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Tuesday, 25 November 2003
Page: 22805


Mr DUTTON (9:14 PM) —It is great to see the Minister for Small Business and Tourism in the chamber tonight, because I want to discuss an issue that is very important to all Australians but in particular to the people of Dickson. I want to outline the achievements of two highly successful small businesses which are based in my electorate of Dickson. Both of them, while only employing around 18 staff, enjoy million-dollar turnovers and unrivalled growth. They have both succeeded thanks to their own initiative and in part, I think, because of the policies that this government has implemented to support small businesses in Australia.

The first Dickson success story is that of Skaines Reeves and Jones—or SRJ. The partners are Shaun Reeves and Steven Jones, with Mr Jim Skaines having recently retired from the business. The partners pride themselves on being very different from traditional accounting firms. While they offer traditional services such as management accounting, business development, taxation accounting, auditing and insurance services, they have set themselves apart by offering creative solutions for their clients to maximise profits, minimise tax and create wealth. SRJ employs 18 full-time staff and is based in the heart of my electorate at Strathpine. The company has grown rapidly in the past seven years and I understand that it has achieved revenue in the order of $2.4 million for the year 2002-03. Its revenue increased by a staggering 32 per cent during 2001-02, which is almost double the average growth achieved by BRW's top 100 accounting firms. It is a great success story.

But I want to inform the House tonight of a second Dickson success story in the area of small business. Aleis International is also a local company, and it has found success in another sector altogether. Aleis was started from nothing by John Finlayson, who was a cattleman in the Gulf Country for 30 years, and his wife Dorothy. The company sells e-tags and internal pellets that allow cattle to be easily identified and tracked. The innovative technology can be used as part of the National Livestock Identification Scheme to allow authorities to track the sale and movement of cattle and to act quickly in cases of disease outbreaks.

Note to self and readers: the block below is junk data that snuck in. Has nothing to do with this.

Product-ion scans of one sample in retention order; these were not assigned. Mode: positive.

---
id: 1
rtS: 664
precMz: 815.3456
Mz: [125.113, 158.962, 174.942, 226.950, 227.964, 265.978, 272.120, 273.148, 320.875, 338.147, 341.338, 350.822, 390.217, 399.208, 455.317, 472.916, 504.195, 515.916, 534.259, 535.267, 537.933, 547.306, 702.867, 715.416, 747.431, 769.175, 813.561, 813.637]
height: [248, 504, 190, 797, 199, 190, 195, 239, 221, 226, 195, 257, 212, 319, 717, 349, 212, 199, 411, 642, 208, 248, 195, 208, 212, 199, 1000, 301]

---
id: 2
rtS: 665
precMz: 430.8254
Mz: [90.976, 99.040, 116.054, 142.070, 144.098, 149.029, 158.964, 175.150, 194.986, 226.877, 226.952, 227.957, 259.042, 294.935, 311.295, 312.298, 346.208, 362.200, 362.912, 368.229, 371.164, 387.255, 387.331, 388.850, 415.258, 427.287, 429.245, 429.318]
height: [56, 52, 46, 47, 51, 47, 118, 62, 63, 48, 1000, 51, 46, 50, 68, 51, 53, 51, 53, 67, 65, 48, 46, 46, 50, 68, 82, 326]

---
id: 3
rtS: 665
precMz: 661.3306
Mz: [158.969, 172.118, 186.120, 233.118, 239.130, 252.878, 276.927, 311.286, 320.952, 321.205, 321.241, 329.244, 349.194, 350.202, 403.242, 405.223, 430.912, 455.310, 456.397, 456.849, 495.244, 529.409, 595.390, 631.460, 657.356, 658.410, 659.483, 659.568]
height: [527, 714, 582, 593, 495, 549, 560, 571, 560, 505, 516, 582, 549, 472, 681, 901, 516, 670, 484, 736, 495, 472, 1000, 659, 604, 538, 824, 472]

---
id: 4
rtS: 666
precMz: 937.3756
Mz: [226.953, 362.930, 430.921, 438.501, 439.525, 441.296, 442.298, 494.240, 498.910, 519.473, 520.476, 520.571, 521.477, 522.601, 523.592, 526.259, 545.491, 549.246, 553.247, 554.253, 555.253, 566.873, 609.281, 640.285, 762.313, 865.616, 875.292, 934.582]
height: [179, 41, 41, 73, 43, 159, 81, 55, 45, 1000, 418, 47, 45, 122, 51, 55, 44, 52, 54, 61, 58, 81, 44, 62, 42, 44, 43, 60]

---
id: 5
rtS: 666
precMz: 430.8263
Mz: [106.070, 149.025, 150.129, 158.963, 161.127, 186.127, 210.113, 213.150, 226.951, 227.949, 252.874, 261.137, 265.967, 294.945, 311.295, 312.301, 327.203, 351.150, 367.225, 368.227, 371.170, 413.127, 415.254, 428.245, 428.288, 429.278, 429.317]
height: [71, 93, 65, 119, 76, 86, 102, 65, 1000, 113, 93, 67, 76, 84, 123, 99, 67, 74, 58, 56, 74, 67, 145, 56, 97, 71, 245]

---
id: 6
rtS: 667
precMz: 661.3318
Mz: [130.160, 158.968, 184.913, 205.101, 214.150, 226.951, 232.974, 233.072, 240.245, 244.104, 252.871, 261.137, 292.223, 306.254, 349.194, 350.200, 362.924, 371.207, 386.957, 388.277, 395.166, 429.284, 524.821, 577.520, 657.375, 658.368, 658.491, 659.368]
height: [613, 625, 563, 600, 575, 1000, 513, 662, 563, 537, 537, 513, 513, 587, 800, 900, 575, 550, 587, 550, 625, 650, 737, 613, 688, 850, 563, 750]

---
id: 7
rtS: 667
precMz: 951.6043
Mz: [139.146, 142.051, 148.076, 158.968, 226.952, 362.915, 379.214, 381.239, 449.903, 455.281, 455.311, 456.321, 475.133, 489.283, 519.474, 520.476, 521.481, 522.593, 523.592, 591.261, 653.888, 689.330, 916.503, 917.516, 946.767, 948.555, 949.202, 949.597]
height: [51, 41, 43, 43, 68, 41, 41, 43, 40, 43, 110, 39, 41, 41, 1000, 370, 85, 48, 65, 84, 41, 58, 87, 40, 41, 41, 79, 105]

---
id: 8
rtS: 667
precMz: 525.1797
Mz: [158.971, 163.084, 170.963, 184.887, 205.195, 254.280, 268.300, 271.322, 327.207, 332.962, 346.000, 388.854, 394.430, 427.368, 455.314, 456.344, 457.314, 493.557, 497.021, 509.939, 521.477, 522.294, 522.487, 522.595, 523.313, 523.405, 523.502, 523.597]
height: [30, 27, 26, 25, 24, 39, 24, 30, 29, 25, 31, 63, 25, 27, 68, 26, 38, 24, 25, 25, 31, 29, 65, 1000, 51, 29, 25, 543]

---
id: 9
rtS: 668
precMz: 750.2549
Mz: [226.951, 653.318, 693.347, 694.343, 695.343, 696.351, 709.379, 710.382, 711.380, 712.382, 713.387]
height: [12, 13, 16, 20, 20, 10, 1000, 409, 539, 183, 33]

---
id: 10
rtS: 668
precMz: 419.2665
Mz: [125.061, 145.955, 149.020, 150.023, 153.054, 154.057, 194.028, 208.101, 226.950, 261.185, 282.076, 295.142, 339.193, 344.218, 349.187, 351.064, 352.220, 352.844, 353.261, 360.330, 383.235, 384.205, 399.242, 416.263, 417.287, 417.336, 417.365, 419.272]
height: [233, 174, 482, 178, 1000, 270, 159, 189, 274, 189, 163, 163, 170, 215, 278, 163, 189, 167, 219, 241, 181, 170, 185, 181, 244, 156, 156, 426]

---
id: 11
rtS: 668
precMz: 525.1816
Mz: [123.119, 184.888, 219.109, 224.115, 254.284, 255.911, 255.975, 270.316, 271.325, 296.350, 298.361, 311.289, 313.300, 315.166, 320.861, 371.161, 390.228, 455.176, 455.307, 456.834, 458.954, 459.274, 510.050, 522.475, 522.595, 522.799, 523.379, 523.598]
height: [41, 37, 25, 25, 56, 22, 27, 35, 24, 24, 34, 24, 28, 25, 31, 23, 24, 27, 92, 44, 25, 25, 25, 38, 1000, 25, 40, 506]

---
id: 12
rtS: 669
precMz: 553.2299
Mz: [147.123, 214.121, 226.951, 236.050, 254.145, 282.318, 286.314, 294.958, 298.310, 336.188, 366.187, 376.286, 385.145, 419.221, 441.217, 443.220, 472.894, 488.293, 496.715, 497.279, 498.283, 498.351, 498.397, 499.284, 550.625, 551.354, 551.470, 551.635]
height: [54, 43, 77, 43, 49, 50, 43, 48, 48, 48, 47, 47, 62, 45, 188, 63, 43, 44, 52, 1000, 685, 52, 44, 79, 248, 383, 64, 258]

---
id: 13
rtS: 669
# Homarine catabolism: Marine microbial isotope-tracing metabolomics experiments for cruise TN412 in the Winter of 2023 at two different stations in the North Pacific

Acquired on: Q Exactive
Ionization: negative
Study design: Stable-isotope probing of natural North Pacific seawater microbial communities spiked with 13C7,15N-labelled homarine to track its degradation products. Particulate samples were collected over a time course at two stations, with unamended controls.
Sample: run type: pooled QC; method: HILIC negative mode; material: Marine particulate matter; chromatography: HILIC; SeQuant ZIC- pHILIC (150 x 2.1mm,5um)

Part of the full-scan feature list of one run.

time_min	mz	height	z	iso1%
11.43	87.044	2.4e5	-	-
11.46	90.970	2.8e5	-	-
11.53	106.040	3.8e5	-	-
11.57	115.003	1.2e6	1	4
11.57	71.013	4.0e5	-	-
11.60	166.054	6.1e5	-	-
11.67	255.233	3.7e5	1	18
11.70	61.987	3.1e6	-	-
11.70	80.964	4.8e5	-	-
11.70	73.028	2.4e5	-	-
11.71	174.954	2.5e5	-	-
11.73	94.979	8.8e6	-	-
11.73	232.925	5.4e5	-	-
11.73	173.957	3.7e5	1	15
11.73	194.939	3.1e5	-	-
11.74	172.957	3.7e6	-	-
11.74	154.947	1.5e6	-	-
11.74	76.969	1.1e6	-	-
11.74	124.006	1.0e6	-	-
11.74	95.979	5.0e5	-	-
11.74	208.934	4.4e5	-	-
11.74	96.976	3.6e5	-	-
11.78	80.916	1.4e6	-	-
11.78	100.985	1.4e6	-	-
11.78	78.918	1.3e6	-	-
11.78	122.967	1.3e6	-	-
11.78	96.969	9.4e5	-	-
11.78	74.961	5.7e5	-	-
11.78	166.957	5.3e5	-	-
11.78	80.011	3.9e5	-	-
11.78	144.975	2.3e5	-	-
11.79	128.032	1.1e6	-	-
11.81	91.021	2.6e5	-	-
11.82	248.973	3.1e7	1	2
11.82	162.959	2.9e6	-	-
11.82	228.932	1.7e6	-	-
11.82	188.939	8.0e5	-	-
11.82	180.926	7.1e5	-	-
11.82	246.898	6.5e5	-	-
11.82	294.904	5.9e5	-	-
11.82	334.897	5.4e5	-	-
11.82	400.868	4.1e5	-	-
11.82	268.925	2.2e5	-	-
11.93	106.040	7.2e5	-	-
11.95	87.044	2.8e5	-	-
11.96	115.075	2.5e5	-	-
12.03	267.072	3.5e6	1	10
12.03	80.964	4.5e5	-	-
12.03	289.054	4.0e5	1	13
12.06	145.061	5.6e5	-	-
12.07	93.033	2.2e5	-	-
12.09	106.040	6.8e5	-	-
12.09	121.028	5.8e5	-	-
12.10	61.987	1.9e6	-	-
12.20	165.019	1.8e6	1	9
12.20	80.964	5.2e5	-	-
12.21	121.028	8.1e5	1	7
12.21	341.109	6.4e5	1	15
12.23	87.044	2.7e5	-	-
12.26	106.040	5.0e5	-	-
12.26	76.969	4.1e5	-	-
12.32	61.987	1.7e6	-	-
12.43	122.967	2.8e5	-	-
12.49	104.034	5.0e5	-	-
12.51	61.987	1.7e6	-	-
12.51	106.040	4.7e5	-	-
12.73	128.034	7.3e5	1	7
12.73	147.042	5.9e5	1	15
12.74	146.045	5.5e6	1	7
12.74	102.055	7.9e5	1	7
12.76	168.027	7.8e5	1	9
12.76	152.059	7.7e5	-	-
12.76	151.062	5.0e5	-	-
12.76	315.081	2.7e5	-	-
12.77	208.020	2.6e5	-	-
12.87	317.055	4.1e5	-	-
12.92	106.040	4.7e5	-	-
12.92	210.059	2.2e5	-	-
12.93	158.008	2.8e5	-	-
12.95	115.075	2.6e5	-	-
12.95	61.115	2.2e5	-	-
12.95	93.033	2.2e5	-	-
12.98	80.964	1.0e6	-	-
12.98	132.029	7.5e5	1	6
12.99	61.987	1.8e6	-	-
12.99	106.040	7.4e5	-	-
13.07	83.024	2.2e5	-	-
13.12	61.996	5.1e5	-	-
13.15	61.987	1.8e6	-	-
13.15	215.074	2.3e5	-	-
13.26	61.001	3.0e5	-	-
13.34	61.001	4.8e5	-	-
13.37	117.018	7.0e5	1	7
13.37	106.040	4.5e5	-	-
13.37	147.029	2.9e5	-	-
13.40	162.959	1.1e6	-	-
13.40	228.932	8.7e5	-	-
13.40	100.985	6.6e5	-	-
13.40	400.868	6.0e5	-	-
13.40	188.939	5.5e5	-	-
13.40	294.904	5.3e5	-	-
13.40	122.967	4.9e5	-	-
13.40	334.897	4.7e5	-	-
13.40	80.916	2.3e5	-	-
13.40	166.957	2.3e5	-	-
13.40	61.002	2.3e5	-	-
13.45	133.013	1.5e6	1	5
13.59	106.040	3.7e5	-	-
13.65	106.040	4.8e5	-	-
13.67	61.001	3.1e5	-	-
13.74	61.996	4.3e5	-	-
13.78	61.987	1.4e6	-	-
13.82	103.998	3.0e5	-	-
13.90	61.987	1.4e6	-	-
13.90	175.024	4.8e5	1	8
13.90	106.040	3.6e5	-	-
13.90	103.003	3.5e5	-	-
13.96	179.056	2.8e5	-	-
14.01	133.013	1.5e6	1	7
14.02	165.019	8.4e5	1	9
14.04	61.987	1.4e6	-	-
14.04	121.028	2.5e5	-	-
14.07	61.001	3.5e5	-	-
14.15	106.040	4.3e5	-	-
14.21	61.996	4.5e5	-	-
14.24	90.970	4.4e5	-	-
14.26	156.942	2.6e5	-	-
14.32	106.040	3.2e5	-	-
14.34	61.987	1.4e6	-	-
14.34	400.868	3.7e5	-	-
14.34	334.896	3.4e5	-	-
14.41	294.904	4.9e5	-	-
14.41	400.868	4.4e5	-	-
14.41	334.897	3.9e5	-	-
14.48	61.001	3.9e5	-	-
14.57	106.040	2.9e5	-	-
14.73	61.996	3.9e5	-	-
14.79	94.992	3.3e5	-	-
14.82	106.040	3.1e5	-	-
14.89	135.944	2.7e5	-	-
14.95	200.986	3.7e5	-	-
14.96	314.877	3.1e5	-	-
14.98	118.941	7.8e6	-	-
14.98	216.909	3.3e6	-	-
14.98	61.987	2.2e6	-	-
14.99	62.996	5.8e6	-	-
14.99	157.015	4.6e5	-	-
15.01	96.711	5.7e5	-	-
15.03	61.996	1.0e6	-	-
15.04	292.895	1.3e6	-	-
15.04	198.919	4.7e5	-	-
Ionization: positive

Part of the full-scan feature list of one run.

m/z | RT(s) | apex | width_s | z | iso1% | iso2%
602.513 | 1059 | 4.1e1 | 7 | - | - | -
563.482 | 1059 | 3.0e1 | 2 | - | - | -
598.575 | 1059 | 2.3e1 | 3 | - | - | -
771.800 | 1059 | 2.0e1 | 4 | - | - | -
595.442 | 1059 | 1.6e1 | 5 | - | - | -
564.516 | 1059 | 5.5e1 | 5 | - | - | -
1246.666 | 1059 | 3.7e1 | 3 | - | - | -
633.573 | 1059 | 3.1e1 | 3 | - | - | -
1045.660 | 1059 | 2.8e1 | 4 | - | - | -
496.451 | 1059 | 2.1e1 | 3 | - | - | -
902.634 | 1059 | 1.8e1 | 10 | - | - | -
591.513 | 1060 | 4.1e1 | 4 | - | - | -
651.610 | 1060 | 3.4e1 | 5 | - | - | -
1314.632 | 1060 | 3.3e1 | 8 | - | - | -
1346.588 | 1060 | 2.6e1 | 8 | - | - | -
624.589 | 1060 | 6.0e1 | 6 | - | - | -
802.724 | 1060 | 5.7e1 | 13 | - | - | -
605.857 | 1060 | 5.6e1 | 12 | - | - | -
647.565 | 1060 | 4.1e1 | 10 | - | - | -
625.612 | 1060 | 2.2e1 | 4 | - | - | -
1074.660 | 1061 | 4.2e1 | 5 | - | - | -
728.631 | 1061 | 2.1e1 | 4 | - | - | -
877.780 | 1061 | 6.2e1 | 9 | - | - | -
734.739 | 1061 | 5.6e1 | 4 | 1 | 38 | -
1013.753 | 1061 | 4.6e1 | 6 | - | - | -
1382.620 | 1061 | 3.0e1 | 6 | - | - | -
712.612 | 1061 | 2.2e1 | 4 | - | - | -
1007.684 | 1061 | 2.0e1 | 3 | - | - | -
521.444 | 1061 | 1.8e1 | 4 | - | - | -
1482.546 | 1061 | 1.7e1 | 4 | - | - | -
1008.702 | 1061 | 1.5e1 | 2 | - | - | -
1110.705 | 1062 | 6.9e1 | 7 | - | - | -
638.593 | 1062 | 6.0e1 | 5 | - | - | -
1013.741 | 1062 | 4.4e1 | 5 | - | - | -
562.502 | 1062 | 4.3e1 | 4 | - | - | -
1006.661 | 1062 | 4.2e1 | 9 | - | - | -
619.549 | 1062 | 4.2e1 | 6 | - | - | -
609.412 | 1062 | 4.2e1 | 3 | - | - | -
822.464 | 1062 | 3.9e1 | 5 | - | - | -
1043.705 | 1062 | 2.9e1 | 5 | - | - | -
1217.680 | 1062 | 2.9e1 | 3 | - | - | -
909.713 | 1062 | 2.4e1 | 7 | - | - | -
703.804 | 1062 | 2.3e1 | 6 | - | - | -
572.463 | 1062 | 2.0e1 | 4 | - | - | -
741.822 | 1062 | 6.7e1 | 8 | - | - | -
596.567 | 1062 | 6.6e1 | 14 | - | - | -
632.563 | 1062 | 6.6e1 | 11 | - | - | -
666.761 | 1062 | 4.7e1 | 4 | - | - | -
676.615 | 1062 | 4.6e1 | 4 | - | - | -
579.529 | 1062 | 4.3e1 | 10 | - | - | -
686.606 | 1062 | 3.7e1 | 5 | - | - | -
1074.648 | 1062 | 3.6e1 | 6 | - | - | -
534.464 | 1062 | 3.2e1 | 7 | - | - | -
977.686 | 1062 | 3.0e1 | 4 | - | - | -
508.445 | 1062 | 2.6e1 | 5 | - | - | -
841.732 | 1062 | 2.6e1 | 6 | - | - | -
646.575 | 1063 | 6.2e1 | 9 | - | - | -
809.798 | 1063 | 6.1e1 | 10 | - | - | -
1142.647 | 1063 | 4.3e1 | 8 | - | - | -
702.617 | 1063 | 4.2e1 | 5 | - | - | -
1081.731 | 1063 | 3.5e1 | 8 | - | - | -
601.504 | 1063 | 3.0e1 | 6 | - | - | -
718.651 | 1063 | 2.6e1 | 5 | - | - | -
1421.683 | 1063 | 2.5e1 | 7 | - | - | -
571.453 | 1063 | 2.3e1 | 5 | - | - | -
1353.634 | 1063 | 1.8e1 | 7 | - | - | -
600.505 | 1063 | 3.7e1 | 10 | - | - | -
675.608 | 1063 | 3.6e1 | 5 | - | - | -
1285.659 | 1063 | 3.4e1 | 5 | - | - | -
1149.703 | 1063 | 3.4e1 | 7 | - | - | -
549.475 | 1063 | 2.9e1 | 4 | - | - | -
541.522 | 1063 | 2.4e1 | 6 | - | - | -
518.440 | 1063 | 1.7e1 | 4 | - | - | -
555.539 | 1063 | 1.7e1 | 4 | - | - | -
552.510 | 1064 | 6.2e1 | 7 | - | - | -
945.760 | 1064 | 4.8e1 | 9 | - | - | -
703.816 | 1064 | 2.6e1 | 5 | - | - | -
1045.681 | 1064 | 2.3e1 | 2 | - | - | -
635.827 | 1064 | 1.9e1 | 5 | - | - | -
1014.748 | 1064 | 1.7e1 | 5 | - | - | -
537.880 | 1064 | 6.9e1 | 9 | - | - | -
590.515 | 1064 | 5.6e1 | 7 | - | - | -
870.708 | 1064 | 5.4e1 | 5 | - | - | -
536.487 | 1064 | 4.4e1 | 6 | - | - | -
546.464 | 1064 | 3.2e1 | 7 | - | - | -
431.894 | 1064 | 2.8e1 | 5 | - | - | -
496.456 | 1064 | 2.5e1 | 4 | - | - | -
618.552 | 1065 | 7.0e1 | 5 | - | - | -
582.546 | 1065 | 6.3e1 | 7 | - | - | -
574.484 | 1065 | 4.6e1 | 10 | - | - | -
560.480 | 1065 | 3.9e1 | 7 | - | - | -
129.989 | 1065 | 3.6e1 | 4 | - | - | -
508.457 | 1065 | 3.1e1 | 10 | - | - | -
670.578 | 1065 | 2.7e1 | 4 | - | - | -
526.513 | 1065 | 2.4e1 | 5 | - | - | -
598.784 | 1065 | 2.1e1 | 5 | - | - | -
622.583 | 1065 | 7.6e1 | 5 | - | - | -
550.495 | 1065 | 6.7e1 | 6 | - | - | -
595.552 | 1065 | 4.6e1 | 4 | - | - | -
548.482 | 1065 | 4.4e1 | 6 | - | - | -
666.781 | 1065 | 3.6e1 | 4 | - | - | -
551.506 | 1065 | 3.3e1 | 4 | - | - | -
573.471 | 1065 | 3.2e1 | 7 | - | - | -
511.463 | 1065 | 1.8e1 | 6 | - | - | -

The company employs around 18 staff, many of whom are local people. While Aleis started from nothing, it has the enviable record of a turnover that has doubled every year. Between July 1998 and now, the company had a turnover of $7.5 million. It now supplies products to customers all over the world, including in Botswana, Brazil, Brunei, Malaysia, Sweden, Vanuatu and Italy. The philosophy which the staff believe has made the company such a success is that John Finlayson insists upon every product that Aleis sells being of the highest quality. His aim, the staff tell me, is to develop and sell only products that work 100 per cent when they leave his company and continue to work at 100 per cent. John's resolve was recently rewarded when the company won the agribusiness category at the Premier of Queensland's Smart State Awards. I would like to take this opportunity to congratulate John, Dorothy and their entire team on such a great achievement.

So why are there such great success stories across Australia and, as I have highlighted tonight, in Dickson? I think it has a lot to do with the great achievements for small business by this government. The Howard government's management of the economy has produced an environment that supports the growth of small businesses such as Aleis and SRJ. In particular, this government can be proud of the way that its sound economic management has resulted in historically low interest rates and continuing low inflation. It is important for small business to note the contrast: under Labor the interest bill on a typical $100,000 loan hit a massive $17,000 a year, or $1,416 per month, while under the Howard government the interest bill on the same $100,000 is about $6,000, or around $500 a month.

Sound management of the Australian economy allows businesspeople to get on with what they do best: running their businesses. To help small businesses to do this even better, our government has put in place a number of measures to simplify GST reporting and to support small business in a general sense. The government is committed to providing a range of resources to help small businesses to prosper. I congratulate the Minister for Small Business and Tourism, who is in the chamber tonight, for the continued support he has and for the support that he continues to show to all small businesses across Australia. (Time expired)